The Danish pig industry’s ‘green’ balance sheet shows a net reduction in emissions of 17 per cent per kg pig meat produced since 1992.
The production of feed crops in particular, when nitrogen is transformed by microorganisms in the soil, is a significant source of emissions. In addition, the handling, storage and utilisation of slurry and energy consumption during processing at the slaughterhouse are also contributors to greenhouse gas emission.
On the other hand, replacing artificial fertilizer in crop production with slurry from pigs helps balance the account, i.e. it actually reduces the net level of emissions. This is because artificial fertilizer is produced using significant amounts of fossil fuels. Thus, through improvements in the utilisation of pig slurry at the expense of artificial fertilizer in Danish crop production, the pig industry is helping in counterbalancing emissions from the other stages of the production chain.
Transport of meat
There has been recent public debate about the level of greenhouse gas emissions caused by the transport of food products across borders. The term ‘food miles’ is sometimes used as a shorthand to describe the climate impact of different foods. It has been shown that the distance travelled by particular foods is usually a very unreliable indicator of their overall environmental impact. With regard to pig meat exported from Denmark to England, it can be demonstrated that less than one percent of greenhouse gas emissions are attributable to the transport of the meat between the two countries.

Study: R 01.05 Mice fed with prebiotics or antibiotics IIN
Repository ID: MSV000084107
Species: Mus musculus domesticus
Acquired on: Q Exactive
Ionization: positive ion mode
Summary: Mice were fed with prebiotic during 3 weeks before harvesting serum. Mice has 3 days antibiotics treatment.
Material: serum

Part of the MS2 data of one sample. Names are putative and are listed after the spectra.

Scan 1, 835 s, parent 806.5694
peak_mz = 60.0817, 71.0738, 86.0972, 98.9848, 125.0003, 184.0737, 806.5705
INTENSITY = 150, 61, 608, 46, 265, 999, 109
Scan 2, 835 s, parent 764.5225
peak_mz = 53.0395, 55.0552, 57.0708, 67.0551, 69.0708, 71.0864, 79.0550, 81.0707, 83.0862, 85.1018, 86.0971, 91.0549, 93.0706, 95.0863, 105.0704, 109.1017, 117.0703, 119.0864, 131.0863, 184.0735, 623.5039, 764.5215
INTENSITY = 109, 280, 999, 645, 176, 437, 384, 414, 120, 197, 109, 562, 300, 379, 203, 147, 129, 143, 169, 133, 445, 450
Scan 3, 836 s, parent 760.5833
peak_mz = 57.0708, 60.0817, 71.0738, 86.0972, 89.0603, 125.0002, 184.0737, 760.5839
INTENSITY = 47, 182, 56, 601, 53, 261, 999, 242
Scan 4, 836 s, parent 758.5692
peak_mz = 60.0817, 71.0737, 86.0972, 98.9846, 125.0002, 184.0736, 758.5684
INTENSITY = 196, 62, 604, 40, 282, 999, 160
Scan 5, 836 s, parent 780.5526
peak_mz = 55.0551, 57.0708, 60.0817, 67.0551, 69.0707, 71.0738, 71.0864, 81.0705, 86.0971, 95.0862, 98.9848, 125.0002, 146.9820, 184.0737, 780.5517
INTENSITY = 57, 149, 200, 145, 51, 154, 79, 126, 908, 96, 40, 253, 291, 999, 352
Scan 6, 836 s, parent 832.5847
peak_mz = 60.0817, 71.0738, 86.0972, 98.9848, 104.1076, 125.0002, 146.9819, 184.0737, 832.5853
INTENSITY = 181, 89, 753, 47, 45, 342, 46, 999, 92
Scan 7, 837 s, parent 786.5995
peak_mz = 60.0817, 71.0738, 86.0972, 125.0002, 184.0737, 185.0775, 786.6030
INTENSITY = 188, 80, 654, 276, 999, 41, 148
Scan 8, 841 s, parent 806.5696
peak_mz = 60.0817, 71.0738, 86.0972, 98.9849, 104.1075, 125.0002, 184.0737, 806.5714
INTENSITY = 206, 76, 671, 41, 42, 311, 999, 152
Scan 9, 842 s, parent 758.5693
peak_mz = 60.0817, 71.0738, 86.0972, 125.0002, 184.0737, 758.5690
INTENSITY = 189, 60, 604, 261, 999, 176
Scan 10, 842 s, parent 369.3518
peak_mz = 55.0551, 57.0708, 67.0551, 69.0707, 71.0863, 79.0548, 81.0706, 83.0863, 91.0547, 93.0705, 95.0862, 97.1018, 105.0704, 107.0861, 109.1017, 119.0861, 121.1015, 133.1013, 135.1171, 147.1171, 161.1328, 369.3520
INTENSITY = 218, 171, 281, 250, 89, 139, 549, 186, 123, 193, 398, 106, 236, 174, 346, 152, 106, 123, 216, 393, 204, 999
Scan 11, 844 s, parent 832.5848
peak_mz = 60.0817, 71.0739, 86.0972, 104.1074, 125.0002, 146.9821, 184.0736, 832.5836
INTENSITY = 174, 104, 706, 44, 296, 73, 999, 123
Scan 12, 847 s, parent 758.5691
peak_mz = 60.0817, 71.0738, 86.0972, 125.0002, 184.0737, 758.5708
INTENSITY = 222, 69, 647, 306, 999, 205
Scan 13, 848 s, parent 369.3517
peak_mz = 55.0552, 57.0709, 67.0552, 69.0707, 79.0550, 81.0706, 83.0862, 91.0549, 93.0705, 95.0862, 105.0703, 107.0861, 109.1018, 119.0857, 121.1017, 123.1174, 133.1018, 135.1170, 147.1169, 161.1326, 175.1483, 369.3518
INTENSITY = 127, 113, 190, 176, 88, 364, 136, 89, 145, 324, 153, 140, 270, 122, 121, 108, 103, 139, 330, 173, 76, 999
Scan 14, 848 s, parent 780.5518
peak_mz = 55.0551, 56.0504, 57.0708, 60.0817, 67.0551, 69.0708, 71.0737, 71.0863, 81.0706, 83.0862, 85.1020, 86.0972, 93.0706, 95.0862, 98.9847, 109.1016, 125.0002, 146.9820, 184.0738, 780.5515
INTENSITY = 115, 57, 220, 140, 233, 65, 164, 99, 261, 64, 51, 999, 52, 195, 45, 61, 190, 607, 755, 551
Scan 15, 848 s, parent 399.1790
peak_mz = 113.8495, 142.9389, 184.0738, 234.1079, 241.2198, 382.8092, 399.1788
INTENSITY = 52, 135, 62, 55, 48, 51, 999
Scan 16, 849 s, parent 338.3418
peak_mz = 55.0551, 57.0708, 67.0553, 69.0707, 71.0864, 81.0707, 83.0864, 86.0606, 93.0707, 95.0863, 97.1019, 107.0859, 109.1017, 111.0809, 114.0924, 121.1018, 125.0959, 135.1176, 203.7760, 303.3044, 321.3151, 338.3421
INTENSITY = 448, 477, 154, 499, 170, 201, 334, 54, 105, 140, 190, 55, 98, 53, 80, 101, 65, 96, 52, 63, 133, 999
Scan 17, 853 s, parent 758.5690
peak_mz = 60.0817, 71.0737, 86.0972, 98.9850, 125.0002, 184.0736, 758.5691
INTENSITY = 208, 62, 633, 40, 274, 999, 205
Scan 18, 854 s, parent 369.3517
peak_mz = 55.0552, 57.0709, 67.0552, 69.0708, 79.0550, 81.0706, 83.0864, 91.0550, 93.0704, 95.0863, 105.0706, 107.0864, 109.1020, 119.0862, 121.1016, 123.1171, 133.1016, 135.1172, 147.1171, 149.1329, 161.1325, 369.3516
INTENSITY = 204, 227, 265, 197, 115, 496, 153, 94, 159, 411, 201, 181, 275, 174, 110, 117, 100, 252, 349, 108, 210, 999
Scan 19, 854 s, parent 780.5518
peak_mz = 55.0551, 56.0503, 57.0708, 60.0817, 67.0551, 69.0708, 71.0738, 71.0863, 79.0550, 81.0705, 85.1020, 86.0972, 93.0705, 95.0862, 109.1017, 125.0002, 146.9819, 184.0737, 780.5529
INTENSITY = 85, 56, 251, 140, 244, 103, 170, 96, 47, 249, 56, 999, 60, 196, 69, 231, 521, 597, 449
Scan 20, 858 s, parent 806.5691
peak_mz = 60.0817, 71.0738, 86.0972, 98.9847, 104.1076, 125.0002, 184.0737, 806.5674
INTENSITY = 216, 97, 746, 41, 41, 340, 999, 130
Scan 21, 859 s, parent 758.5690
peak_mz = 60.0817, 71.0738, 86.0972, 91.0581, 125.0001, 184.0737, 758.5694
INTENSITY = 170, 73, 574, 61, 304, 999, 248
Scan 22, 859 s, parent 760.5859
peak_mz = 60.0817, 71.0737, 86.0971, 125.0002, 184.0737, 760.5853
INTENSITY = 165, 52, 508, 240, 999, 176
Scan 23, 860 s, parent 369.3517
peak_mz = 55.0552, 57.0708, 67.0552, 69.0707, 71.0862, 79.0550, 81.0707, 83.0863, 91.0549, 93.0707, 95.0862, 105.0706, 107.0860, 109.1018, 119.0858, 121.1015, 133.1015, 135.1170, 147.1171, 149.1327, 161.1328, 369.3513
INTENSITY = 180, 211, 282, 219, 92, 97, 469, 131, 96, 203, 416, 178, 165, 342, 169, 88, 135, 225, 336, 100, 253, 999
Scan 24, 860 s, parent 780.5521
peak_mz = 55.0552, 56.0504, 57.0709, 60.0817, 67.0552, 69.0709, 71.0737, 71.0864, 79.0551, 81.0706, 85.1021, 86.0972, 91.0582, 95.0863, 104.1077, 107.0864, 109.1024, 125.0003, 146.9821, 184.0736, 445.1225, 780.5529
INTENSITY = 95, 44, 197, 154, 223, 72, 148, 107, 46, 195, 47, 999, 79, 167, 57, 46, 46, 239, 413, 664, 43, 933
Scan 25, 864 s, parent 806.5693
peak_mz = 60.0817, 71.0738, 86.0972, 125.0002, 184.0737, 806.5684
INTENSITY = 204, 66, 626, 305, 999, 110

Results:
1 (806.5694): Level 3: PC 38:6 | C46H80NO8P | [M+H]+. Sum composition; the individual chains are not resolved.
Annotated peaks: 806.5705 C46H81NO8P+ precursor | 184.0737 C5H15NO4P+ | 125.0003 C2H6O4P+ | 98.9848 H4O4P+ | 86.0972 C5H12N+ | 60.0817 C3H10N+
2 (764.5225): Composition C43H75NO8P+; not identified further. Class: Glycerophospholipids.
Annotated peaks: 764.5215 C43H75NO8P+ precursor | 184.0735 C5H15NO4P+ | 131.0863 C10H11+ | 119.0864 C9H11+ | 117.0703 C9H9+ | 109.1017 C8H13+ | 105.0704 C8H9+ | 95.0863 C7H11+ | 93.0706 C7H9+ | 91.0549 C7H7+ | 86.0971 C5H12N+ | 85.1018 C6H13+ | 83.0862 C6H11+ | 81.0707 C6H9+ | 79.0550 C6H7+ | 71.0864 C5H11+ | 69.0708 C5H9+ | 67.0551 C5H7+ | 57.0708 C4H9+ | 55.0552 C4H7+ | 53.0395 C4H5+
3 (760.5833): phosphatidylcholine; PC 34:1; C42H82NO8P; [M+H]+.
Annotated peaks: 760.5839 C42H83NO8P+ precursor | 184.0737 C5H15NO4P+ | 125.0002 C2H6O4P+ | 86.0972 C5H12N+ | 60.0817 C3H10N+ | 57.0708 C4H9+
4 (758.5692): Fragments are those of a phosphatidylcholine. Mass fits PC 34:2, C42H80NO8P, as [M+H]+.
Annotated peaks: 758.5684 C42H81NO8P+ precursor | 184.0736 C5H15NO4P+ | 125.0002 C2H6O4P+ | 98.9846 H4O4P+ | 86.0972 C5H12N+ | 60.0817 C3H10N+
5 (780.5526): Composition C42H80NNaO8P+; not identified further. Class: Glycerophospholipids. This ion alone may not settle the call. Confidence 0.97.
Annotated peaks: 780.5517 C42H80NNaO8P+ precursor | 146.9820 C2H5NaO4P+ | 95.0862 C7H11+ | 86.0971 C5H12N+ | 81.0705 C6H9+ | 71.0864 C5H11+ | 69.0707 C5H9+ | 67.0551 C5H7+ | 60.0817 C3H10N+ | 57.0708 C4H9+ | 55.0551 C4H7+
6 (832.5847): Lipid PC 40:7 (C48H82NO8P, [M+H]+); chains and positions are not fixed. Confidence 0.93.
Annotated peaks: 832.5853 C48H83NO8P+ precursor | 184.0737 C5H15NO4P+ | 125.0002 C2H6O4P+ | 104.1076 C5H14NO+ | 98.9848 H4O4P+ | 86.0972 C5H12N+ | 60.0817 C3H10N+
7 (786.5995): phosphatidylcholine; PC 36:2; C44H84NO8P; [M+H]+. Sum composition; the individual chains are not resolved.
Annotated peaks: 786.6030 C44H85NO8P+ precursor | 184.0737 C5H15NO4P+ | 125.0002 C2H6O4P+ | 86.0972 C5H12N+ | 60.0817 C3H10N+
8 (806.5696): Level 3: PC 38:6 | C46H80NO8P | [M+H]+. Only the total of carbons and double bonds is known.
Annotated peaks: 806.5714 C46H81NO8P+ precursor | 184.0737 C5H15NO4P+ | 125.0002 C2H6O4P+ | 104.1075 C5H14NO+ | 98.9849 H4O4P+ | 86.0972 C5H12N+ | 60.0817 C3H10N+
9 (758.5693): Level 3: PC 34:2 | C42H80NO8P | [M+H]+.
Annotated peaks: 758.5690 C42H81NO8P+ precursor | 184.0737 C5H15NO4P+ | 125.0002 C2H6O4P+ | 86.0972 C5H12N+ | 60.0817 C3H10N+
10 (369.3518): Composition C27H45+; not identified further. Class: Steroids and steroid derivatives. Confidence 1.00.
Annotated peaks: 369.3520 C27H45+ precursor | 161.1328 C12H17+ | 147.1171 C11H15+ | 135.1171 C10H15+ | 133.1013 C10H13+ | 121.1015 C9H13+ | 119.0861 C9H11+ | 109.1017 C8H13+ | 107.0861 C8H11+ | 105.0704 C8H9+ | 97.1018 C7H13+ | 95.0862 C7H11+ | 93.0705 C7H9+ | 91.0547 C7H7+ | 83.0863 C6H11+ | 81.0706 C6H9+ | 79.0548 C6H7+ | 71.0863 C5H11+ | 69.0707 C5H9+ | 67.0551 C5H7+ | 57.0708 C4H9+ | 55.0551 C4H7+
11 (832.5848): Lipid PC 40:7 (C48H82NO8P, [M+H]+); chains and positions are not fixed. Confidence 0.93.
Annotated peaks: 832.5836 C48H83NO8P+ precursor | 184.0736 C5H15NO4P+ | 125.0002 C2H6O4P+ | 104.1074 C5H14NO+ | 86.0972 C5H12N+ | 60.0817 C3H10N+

Since the production and use of feed crops is a significant source of greenhouse gas emissions of producing pigs, research undertaken by the industry over many years has helped producers adjust their feeding regimes to reduce their environmental impact, by reducing protein content and improving efficient feed conversion.
Other climate-friendly initiatives include conversion of waste from agriculture to biogas, which is now gaining momentum and becoming an even more important source of renewable energy in Denmark. Significant improvements have also been made in minimising energy consumption in the meat industry, and recent developments involve the transformation of slaughterhouse waste into environmentally friendly biodiesel.